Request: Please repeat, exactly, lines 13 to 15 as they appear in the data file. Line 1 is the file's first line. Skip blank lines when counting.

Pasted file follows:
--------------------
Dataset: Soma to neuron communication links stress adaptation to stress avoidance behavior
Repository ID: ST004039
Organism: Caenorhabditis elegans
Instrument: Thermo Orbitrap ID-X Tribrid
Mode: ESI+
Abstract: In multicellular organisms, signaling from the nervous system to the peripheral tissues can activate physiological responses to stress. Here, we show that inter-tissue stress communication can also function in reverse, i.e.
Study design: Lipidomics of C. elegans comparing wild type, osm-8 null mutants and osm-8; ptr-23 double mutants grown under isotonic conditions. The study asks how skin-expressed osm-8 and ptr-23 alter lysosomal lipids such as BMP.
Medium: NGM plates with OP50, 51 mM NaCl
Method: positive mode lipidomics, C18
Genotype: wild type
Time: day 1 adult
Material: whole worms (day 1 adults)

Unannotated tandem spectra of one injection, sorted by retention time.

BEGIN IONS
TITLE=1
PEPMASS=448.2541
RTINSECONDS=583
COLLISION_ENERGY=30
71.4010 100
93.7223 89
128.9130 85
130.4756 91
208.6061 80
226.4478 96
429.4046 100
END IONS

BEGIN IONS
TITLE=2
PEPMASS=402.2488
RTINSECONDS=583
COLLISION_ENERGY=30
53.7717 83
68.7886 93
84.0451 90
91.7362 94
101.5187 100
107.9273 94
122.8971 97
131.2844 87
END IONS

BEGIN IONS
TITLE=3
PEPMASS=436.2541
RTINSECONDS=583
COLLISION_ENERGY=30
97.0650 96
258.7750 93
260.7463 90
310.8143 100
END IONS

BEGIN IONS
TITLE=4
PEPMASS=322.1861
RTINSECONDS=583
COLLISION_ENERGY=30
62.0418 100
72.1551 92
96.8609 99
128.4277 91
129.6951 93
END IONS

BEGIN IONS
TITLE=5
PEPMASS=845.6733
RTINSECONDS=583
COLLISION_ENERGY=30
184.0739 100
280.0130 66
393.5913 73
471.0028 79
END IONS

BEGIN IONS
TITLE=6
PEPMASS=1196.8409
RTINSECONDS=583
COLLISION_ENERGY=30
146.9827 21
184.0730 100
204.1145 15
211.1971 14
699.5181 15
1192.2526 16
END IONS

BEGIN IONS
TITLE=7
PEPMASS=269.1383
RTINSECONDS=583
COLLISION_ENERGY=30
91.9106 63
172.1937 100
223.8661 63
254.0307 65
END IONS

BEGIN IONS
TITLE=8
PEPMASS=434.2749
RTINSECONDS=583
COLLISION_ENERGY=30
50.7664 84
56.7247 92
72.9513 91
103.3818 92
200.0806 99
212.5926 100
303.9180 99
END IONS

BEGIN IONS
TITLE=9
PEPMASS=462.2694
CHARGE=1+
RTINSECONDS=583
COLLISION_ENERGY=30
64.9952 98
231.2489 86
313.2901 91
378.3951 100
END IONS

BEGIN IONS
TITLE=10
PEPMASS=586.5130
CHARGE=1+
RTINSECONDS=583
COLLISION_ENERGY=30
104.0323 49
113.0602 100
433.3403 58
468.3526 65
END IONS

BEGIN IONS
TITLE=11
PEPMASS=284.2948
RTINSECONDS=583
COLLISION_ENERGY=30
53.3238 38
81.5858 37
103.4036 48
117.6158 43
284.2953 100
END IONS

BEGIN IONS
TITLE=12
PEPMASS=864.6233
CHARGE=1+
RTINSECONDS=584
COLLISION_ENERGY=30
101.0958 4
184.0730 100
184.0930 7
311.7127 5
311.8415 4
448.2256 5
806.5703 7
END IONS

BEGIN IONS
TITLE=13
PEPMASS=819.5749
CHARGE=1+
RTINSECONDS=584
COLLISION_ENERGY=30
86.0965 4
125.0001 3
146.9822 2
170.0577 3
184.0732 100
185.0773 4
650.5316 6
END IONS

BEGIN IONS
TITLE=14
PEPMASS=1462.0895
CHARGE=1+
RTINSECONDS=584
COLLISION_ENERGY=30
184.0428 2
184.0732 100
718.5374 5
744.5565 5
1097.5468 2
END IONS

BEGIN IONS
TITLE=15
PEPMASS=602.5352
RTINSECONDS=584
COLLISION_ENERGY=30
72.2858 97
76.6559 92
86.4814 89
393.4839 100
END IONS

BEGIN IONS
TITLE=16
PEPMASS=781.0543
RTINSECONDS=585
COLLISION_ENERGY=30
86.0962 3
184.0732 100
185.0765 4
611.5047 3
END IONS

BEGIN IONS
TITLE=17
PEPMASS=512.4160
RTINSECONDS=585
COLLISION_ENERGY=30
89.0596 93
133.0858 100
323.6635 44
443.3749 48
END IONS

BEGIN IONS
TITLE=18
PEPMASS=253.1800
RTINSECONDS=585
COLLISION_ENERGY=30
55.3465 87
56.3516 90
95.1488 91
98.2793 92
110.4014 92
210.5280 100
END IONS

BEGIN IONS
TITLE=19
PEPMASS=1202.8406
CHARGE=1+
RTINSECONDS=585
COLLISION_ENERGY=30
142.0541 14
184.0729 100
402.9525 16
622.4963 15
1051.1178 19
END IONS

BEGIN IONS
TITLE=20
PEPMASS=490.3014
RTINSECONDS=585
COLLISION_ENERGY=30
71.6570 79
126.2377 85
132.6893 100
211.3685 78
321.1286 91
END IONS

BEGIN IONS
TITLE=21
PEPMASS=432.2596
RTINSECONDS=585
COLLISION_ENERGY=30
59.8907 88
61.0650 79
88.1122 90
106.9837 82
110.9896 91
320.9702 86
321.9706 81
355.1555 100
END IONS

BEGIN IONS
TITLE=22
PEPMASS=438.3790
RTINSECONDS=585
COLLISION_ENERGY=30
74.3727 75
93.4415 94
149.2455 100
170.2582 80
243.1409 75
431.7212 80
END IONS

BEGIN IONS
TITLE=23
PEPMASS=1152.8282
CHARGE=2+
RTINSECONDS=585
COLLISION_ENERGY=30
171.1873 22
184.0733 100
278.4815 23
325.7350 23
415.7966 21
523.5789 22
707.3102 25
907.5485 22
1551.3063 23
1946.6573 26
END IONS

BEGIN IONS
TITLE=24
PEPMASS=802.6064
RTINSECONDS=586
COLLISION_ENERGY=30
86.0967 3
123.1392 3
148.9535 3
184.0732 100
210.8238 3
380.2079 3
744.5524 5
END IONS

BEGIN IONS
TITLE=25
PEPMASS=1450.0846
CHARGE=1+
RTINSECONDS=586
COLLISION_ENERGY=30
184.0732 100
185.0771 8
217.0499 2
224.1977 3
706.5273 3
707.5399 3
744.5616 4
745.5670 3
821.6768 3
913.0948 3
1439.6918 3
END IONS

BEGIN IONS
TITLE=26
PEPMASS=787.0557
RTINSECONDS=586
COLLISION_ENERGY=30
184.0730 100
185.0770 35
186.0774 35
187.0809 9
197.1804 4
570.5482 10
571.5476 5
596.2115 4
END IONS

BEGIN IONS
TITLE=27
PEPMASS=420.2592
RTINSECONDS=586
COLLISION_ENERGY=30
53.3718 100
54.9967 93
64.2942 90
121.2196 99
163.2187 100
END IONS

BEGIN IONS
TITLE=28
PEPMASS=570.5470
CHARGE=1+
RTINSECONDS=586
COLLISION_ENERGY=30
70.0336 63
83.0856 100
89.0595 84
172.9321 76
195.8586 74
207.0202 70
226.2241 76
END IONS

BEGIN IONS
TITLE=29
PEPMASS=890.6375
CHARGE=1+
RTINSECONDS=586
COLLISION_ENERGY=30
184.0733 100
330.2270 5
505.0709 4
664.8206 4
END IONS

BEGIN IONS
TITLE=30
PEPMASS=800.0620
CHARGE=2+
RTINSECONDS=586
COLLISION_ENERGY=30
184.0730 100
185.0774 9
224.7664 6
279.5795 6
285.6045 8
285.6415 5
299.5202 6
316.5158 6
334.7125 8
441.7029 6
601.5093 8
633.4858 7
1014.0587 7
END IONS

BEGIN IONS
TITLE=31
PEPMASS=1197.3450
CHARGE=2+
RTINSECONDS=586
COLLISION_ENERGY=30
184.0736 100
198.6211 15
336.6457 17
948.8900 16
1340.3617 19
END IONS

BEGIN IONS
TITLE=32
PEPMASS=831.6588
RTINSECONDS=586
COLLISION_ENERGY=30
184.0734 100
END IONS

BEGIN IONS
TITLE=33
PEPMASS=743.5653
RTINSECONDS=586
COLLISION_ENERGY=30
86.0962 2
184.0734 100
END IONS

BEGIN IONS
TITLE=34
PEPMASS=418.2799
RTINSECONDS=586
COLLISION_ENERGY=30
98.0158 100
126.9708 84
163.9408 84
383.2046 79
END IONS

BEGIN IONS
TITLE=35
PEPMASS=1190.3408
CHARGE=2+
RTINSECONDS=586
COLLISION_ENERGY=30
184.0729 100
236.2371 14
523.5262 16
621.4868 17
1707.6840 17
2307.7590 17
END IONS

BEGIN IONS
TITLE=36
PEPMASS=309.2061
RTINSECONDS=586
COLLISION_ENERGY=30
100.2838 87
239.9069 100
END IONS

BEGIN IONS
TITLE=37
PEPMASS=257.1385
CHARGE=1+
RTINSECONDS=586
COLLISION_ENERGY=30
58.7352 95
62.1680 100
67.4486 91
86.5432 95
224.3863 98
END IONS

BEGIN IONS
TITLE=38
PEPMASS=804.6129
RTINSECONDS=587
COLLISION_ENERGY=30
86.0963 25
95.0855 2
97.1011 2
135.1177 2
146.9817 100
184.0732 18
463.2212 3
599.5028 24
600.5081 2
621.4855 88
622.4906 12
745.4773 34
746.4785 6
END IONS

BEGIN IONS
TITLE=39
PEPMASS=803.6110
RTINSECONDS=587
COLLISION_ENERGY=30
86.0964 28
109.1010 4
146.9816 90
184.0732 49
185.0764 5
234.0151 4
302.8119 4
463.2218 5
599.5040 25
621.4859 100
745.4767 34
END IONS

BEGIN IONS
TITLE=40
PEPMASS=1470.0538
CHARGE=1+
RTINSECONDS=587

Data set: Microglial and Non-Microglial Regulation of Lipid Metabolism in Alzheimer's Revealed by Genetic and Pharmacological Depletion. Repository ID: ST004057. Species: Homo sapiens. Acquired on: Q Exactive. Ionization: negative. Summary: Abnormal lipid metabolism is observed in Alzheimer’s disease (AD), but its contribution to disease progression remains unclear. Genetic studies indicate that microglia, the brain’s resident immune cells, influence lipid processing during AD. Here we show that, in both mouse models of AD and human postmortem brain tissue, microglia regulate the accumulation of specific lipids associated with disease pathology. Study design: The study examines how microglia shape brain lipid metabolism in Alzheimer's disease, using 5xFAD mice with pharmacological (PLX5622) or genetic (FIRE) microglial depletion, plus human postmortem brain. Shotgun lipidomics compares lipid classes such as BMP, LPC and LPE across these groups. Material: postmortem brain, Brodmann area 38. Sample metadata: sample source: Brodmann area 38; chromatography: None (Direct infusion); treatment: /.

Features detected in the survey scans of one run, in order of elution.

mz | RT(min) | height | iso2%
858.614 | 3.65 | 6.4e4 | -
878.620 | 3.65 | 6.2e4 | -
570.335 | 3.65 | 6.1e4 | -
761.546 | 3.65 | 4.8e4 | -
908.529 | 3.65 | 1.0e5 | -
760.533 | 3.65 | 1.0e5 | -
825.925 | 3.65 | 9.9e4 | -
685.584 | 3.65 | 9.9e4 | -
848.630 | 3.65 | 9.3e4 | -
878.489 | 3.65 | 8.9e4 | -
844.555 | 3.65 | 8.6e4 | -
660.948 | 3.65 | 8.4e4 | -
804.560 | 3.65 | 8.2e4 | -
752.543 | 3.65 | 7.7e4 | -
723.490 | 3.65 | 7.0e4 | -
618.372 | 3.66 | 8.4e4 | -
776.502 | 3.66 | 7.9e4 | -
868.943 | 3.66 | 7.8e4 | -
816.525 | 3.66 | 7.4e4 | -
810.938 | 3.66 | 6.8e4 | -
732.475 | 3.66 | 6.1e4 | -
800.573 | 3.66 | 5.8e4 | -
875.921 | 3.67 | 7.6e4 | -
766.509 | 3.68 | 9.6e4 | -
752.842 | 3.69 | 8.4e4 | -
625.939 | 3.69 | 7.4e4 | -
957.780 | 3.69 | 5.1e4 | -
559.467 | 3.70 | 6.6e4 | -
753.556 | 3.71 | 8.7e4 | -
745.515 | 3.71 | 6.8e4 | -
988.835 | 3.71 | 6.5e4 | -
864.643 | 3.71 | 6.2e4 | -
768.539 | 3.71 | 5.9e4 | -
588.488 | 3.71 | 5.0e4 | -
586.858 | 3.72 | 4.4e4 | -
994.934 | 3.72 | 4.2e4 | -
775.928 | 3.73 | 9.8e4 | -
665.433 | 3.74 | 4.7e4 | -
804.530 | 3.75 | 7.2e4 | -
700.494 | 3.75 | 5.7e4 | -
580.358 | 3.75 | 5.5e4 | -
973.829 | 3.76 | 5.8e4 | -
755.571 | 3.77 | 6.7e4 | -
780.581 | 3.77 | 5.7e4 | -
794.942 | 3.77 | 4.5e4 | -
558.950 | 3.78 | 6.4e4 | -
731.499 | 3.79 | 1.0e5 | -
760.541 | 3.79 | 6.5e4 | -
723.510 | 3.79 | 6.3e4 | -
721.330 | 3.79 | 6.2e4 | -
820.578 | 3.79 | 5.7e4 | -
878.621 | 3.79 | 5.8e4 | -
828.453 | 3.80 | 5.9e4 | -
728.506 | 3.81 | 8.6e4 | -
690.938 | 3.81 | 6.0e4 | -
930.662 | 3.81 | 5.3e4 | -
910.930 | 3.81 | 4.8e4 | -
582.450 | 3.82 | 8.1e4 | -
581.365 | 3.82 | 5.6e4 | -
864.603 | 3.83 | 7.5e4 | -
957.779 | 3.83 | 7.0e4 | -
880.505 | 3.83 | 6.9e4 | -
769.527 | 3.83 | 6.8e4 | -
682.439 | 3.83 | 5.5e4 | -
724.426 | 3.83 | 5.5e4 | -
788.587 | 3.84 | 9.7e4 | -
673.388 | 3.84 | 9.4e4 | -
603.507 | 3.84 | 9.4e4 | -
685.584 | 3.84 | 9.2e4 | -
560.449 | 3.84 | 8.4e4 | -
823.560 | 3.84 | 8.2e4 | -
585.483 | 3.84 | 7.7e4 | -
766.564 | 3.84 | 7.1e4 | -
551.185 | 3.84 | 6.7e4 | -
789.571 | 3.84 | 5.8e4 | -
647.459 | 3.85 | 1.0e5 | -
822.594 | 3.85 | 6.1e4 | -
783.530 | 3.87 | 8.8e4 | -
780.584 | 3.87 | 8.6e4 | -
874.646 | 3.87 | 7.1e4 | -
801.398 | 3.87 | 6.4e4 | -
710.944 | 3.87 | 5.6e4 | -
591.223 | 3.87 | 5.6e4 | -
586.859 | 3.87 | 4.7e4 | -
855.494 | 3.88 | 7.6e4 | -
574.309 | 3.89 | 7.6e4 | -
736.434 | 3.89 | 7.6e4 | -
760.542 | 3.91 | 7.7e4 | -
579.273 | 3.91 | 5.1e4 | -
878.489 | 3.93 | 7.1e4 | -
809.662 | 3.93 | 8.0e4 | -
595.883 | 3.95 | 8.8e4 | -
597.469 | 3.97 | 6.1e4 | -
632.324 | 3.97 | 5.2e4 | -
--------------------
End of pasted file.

Unannotated tandem spectra of one injection, sorted by retention time.

BEGIN IONS
TITLE=1